MANUEL, Ariz. On a sunny spring day in April a small crowd
of people gathered at the San Manuel Airport outside of Tucson.
They traveled from as far as Colorado and California to attend the
two-day Gyrocopter Fly-in event.
attendance was a woman known as the Gyrocopter Queen,
81-year-old Marion Springer, a Choctaw pioneer in the rotorcraft
or rotary wing aircraft industry. The first female
certified flight instructor, she has been flying gyrocopters since
the late 1960s.
people are probably not familiar with a gyrocopter or gyroplane.
At first sight it looks like a cross between a go-cart and a mini-helicopter.
It is a home built rotorcraft with a propeller allowing it to take
flight. There is a growing interest in the specialized area of rotorcrafts
among aviation enthusiasts. The low cost, build-your-own sport craft,
first invented in the 1920s, has taken flight in the market today.
is not only a gyrocopter expert, but in 2009 she was recognized
as one of the top women who hold the most hours in a pilots
seat, and since women account for only about seven percent of licensed
pilots in America (according to Federal Aviation Administration
statistics) she certainly holds a place in history.
the fly-in, she flew with fellow gyro pilot Britta Penca. Springer
and Penca are among only 20 women in the world to have earned this
specialized aviation license and at this event, they took flight
together in a tandem aircraft. It was the first time two female
gyro pilots flew together in the same aircraft, and the crowd watched
in awe. The two took a 20-minute flight and returned safely.
has become a role model for many women. She has inspired me
in many ways, as a strong woman she can really hold her own
in what is traditionally a mans world of aviation, Penca
Juan, a 16-year-old Tohono Oodham who is just starting pilots
training, came to the event to meet Springer. Finding other Native
women pilots has been a challenge for her.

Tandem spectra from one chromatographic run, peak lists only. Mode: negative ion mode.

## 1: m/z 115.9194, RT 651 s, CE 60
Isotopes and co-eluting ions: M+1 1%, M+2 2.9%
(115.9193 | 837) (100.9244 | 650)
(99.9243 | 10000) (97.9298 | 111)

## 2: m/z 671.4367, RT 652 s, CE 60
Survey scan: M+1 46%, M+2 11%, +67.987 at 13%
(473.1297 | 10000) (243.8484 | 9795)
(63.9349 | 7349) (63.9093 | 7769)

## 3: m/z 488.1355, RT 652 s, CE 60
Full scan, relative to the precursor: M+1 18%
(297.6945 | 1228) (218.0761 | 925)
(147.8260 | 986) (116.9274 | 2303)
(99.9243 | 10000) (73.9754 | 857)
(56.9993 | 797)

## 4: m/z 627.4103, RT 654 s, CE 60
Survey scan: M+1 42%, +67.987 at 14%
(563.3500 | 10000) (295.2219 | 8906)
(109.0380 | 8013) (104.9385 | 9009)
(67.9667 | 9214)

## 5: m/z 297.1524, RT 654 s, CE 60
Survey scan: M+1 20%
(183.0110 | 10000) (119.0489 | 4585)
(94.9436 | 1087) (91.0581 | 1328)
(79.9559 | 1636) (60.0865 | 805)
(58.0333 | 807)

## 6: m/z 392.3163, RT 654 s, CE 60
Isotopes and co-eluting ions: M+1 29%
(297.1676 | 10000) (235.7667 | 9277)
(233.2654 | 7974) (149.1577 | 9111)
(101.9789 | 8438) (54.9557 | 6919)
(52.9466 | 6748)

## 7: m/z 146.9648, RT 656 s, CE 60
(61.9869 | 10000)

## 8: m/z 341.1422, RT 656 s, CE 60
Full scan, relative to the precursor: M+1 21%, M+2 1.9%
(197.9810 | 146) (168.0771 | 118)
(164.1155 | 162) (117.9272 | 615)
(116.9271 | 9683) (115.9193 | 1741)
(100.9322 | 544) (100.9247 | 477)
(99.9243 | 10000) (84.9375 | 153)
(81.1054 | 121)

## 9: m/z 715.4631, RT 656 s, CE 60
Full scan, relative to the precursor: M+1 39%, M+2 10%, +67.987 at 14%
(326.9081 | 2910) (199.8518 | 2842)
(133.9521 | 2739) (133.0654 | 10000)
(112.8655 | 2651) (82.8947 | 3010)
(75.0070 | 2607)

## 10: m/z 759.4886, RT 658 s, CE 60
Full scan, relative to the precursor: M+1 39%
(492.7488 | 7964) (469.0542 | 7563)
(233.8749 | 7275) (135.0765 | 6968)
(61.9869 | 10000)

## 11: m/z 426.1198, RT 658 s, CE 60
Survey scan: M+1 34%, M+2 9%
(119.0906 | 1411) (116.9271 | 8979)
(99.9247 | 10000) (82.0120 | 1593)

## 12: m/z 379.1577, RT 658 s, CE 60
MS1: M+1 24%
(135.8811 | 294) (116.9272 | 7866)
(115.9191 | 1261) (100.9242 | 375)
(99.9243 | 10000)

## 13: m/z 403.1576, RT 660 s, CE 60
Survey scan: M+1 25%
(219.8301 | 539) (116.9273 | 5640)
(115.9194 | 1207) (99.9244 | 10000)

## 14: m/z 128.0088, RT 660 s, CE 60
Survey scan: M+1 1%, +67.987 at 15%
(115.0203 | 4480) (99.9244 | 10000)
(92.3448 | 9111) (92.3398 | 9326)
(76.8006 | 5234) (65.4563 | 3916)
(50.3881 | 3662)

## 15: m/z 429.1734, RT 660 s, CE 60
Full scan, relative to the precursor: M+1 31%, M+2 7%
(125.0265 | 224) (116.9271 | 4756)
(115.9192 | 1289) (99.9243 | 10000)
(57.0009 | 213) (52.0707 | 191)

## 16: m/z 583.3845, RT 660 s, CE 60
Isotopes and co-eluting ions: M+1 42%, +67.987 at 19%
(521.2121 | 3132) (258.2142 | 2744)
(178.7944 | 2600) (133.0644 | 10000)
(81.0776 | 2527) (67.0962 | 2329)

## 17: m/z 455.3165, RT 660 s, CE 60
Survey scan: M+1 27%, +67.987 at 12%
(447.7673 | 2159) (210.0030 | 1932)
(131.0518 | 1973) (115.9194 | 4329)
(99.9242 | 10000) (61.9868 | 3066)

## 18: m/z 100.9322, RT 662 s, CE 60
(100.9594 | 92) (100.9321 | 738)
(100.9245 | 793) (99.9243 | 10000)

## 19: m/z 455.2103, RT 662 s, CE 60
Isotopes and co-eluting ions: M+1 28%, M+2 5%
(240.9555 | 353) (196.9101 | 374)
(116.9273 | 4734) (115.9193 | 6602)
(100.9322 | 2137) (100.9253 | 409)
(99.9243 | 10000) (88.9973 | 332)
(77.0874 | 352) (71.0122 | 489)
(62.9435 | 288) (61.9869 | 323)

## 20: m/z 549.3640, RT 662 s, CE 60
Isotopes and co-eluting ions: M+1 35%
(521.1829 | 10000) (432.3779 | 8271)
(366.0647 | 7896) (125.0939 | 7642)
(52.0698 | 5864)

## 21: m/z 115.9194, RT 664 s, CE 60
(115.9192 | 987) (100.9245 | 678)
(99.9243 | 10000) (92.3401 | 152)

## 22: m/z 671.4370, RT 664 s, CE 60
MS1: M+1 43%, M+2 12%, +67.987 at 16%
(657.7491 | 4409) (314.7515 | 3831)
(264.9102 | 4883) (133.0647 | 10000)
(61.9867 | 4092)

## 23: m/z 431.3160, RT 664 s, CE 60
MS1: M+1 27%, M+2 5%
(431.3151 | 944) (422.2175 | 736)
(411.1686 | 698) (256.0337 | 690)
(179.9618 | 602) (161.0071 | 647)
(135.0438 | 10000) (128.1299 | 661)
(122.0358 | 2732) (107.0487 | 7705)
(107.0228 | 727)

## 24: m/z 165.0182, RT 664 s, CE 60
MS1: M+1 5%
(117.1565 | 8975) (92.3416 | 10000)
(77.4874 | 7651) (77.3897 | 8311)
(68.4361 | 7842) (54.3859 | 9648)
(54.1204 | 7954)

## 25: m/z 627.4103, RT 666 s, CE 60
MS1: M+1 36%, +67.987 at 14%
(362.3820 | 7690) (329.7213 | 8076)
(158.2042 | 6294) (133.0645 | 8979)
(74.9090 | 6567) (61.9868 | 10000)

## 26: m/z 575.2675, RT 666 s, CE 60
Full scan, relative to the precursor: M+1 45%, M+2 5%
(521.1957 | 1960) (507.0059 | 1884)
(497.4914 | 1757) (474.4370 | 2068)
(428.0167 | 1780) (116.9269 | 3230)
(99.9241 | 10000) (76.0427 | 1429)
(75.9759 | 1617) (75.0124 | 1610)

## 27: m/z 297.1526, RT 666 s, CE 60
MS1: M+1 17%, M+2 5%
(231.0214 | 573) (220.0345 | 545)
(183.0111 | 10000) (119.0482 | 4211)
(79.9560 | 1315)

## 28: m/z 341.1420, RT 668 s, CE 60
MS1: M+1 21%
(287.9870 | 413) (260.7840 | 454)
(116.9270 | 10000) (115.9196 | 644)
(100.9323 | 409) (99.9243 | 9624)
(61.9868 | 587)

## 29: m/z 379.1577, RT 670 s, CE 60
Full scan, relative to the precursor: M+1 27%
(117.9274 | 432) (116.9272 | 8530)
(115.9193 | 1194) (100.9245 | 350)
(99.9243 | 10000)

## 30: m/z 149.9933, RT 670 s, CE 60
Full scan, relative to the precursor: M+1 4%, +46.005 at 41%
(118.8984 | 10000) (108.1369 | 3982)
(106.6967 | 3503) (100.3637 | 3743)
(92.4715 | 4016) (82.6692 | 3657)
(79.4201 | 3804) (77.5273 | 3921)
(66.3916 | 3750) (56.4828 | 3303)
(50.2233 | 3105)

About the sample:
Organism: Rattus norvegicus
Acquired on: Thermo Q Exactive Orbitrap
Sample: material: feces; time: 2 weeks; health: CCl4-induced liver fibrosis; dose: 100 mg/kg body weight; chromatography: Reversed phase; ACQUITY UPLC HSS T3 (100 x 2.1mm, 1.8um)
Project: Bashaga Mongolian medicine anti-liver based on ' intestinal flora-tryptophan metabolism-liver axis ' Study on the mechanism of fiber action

is amazing to see her, especially still flying at 81.
incredibly inspired by her. In her 40-year career, Springer
has not come into contact with any other Native women pilots. I
know they are out there, but very few, she speculated that
it might be more due to economic reasons, rather than traditional
moved to California from Oklahoma when she was young. It was there
that she met her late husband Alden Springer, or Docko
(as she calls to him) who was from the Shoshone tribe. They married
and raised a family.
began flying in the mid-60s, after she told her husband that she
had always wanted to. He decided to help make her dream a reality
and arranged flying lessons for her. She started out flying fixed-wing
aircrafts and eventually bought her own plane. She said she fell
in love with the gyroplane after her husband first built one and
soon had to have one of her own.
is such a sense of freedom, being up in the air in one. It is very
different from a fixed wing, closed in aircraft. She and her
husband started a flight school for the specialized aircrafts, but
she retired from flying after she lost her husband in 1995. She
returned to flying just a few years ago. She said, without her Docko,
it was just too painful.
return to the gyro community was met with a large crowd of supporters
and gyrocopter enthusiasts, as she flew again for the first time
in 2008 at the Annual Ken Brock Freedom Fly-in in El Mirage. It
was so amazing to see her return to flight, Penca said as
she choked back a tear.
is one of a kind. Her adventuresome spirit and positive attitude
comes across in her autobiography, published in 2004 Born
Free My Life in Gyrocopters, where she shares her life
experiences in an uplifting and entertaining writing style. Springer
is also an artist; she constructs handmade Indian dolls, which she
sells online. Links to her book and dolls are on her Web site at